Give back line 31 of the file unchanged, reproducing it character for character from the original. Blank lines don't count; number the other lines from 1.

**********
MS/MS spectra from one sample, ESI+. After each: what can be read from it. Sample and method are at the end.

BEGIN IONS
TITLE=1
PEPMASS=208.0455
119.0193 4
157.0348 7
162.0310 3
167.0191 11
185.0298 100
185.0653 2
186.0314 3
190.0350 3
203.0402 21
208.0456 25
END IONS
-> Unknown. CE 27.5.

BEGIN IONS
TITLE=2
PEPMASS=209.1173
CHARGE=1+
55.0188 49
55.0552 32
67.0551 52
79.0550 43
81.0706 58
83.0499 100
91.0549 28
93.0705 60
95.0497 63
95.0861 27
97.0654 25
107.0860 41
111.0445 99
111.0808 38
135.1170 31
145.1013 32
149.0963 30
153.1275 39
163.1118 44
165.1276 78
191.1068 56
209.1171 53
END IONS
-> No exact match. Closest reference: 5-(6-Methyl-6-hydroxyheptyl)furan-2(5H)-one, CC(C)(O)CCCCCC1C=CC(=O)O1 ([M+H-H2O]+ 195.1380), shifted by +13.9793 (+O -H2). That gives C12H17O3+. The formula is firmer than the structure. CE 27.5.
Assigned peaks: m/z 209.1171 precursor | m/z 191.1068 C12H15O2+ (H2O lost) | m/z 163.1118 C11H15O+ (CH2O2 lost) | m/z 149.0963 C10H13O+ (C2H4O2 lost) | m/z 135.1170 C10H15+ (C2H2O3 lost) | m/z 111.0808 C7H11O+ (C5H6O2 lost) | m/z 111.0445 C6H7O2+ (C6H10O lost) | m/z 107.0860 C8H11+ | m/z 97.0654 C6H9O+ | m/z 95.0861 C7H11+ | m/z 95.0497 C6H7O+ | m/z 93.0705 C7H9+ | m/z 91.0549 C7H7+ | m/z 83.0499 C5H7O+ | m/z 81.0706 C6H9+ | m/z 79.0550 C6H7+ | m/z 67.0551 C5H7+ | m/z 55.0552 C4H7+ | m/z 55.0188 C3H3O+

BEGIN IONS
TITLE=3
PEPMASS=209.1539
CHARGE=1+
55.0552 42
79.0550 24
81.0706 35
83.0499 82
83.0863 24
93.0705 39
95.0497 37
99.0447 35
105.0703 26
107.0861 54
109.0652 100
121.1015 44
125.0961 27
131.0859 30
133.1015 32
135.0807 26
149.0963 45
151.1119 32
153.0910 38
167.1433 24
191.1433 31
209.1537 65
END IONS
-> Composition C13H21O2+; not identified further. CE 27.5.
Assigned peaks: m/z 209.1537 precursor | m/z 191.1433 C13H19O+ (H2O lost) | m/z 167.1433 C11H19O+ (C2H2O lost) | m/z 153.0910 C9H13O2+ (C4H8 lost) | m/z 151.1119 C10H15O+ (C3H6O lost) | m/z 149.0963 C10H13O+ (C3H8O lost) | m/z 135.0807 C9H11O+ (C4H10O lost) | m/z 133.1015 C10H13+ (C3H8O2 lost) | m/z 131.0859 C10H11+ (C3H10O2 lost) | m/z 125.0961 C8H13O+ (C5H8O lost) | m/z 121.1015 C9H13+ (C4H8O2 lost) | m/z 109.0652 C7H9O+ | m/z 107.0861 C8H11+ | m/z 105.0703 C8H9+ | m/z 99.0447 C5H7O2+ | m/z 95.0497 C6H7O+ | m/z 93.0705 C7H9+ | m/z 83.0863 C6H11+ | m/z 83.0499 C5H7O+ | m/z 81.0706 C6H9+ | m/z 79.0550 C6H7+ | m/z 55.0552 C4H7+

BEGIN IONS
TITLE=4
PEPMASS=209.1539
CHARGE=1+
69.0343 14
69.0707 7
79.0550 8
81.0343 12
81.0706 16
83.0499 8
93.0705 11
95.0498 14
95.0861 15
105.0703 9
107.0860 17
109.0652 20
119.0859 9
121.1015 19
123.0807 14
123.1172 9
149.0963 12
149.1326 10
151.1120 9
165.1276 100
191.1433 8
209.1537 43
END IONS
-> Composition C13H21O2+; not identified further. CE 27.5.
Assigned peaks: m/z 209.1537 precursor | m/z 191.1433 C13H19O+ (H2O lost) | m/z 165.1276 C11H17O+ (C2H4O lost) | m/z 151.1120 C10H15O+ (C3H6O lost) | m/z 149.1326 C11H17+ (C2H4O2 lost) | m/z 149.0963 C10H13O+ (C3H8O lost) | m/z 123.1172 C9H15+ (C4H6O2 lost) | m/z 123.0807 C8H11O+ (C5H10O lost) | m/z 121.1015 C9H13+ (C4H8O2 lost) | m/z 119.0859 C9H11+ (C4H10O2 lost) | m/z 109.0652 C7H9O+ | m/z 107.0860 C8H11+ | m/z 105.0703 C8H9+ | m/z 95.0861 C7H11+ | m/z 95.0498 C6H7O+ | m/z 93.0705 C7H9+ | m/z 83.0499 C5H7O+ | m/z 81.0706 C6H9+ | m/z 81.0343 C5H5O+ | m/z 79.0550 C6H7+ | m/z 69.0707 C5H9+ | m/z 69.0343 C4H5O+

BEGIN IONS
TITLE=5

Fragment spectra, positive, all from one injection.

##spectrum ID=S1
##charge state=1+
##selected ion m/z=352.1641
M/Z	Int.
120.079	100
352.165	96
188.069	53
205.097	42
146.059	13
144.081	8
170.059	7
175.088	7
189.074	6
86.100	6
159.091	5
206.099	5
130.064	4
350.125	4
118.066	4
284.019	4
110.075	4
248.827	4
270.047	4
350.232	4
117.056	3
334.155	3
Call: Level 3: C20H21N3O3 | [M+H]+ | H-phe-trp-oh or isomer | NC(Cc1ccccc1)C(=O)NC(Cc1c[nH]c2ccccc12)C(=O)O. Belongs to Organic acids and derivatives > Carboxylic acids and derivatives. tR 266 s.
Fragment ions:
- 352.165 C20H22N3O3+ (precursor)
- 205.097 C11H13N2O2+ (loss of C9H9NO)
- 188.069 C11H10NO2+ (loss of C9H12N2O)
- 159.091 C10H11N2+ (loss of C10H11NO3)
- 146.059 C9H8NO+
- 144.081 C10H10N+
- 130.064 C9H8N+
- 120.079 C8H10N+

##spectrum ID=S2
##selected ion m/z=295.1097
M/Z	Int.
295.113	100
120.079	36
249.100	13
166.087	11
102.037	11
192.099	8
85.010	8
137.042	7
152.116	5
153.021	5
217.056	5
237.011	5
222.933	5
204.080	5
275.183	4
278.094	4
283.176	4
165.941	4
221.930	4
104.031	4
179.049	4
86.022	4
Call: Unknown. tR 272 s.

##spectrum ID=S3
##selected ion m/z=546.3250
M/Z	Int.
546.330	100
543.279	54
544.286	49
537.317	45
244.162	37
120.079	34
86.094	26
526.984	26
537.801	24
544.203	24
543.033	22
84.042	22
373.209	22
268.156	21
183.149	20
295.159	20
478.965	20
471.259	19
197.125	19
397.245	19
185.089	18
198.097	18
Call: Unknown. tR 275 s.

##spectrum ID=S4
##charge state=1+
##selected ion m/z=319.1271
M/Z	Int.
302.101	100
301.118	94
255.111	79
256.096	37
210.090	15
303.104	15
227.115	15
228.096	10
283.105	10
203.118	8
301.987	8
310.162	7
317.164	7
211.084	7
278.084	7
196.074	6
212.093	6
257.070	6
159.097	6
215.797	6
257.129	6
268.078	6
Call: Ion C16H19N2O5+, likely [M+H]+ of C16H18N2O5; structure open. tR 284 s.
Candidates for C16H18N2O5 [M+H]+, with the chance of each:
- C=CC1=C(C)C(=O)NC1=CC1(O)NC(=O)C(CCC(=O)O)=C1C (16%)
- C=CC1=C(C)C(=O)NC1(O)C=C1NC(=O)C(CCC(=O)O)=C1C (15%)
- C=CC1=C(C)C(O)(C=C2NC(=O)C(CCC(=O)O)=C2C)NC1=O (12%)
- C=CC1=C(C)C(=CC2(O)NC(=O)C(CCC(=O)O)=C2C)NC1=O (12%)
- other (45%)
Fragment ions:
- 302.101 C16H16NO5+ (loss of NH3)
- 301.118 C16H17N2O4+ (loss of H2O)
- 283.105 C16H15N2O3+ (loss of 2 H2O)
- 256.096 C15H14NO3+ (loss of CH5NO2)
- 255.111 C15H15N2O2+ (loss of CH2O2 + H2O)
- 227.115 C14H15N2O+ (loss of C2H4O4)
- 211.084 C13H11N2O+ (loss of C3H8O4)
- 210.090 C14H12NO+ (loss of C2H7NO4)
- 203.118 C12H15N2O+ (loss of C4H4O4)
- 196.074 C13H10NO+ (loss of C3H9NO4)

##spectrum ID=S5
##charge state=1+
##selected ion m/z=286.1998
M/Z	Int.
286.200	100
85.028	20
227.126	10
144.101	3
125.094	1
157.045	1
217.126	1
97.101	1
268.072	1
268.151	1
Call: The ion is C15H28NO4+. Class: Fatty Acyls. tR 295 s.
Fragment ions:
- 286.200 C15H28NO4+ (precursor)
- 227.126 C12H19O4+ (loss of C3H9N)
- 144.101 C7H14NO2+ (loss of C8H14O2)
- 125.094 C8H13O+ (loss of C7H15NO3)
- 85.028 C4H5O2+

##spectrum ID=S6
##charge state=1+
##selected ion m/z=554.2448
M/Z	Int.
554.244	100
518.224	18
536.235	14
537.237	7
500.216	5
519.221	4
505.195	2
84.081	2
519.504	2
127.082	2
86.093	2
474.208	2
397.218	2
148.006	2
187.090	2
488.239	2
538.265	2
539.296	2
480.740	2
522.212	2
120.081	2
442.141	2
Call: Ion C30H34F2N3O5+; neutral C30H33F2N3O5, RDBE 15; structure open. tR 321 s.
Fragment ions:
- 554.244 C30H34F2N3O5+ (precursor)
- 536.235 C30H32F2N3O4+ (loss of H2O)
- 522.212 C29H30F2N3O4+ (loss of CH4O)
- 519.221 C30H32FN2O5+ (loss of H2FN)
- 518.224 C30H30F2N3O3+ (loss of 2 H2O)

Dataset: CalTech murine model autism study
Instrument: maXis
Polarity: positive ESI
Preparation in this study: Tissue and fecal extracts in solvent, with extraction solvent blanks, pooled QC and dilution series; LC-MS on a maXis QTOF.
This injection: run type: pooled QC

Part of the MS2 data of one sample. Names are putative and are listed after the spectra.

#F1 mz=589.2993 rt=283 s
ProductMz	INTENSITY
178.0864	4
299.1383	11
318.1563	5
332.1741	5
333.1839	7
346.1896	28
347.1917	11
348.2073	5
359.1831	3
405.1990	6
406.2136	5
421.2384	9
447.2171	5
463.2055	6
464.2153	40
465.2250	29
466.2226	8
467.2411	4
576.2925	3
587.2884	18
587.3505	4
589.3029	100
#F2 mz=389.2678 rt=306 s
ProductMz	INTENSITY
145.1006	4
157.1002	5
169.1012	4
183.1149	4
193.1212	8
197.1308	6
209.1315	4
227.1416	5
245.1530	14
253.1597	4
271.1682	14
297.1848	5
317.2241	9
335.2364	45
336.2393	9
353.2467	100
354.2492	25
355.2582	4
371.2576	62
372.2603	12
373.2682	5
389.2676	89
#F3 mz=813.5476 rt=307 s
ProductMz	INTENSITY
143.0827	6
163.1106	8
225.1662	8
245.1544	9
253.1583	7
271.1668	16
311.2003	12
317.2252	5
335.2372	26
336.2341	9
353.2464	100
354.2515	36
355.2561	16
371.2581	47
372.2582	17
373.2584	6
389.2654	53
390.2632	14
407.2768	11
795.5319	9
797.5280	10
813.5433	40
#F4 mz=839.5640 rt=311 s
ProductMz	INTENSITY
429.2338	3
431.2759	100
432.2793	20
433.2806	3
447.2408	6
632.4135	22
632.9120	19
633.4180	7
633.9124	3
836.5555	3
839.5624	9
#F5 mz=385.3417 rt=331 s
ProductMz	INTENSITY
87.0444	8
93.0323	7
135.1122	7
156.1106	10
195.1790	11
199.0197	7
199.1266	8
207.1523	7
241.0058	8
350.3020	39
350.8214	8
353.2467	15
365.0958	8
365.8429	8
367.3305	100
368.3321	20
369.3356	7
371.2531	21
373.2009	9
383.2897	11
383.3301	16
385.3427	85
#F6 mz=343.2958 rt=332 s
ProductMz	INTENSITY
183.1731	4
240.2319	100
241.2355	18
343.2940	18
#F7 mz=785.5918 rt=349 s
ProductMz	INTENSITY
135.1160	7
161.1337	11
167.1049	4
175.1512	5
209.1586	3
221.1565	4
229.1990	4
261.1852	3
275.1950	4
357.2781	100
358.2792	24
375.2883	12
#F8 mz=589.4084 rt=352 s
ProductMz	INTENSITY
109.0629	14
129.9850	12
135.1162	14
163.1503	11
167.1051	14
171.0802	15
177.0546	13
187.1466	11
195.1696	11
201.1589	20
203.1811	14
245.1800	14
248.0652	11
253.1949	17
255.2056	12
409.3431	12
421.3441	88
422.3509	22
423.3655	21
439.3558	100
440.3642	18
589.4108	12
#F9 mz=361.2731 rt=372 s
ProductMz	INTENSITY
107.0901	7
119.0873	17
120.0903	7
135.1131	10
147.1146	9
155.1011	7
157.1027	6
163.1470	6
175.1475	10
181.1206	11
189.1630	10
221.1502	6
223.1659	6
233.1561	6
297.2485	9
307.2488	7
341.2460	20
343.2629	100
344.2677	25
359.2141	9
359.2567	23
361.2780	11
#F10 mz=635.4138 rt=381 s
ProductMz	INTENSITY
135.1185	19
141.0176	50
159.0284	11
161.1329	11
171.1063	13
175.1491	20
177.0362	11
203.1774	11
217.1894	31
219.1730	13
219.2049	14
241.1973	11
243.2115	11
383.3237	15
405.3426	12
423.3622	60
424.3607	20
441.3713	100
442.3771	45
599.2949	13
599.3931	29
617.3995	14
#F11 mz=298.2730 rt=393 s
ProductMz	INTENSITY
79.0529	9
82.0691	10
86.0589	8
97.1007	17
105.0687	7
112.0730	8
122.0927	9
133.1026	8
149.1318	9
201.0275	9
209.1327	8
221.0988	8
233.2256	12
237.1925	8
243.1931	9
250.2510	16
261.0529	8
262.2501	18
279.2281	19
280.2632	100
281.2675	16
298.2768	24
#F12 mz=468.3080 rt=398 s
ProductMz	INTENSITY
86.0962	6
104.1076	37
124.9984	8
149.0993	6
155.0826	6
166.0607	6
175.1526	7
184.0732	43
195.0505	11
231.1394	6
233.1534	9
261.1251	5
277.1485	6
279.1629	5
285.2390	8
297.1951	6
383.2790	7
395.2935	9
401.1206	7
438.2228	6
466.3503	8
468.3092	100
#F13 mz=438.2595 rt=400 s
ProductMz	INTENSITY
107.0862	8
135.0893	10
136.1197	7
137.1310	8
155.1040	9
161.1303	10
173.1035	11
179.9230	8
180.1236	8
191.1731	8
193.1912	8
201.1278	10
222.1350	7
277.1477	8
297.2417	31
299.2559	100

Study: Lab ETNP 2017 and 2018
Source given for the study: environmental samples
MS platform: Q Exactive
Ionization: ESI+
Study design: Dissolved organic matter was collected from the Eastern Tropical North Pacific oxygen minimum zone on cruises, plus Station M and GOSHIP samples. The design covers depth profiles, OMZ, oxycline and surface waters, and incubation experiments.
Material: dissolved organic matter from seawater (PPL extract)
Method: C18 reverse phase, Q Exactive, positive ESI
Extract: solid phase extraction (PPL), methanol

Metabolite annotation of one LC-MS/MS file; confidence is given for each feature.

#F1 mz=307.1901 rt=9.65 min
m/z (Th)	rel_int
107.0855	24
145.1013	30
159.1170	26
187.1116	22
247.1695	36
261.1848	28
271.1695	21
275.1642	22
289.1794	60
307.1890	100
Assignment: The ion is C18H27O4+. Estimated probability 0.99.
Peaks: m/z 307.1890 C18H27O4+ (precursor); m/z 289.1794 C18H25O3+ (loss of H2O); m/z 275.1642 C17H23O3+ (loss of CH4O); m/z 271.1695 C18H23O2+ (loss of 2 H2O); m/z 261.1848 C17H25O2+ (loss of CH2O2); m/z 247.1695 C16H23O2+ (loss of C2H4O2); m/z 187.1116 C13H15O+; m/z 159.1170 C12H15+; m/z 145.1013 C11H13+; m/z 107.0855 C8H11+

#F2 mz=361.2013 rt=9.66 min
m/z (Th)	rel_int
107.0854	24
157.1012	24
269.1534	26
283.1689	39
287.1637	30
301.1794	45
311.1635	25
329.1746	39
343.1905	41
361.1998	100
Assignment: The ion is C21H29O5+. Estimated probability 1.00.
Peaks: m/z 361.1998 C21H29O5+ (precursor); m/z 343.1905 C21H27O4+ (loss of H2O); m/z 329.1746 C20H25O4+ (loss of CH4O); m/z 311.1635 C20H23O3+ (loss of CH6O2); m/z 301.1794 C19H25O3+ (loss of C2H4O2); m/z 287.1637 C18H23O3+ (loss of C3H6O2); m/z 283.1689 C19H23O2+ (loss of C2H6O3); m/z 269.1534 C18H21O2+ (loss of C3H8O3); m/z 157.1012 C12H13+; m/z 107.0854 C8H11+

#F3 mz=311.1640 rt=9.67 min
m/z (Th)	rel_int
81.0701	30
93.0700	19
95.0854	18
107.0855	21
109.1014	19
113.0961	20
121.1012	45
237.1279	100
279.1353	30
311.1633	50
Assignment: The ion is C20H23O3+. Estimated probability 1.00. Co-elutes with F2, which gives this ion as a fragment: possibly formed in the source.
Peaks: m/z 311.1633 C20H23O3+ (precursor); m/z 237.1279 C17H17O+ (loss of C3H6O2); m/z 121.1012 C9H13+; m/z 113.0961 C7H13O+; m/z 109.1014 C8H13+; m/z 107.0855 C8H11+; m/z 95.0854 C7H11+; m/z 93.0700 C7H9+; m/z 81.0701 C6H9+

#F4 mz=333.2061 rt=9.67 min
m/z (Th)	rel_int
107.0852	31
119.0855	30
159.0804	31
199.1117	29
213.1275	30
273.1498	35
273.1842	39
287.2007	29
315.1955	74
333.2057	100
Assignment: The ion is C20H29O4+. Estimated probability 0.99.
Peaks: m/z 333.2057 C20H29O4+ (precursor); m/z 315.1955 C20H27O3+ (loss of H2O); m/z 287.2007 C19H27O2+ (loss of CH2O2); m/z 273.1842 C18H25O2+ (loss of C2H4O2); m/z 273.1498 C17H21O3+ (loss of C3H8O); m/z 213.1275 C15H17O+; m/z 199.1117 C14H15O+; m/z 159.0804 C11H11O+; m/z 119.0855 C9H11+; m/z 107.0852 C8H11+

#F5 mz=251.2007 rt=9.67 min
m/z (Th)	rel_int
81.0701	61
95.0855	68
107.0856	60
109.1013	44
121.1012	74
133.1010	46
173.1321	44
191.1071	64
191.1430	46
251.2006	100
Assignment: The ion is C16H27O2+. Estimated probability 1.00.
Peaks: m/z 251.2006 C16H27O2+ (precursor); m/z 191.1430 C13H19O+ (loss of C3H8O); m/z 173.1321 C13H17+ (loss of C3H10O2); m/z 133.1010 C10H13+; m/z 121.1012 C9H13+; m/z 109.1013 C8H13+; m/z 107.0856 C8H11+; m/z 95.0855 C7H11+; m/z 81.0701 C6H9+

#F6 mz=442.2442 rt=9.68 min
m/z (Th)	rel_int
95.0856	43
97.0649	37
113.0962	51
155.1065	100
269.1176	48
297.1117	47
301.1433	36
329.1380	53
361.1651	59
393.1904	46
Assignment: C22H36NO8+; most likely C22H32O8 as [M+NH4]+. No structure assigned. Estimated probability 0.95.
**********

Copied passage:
97.0654 25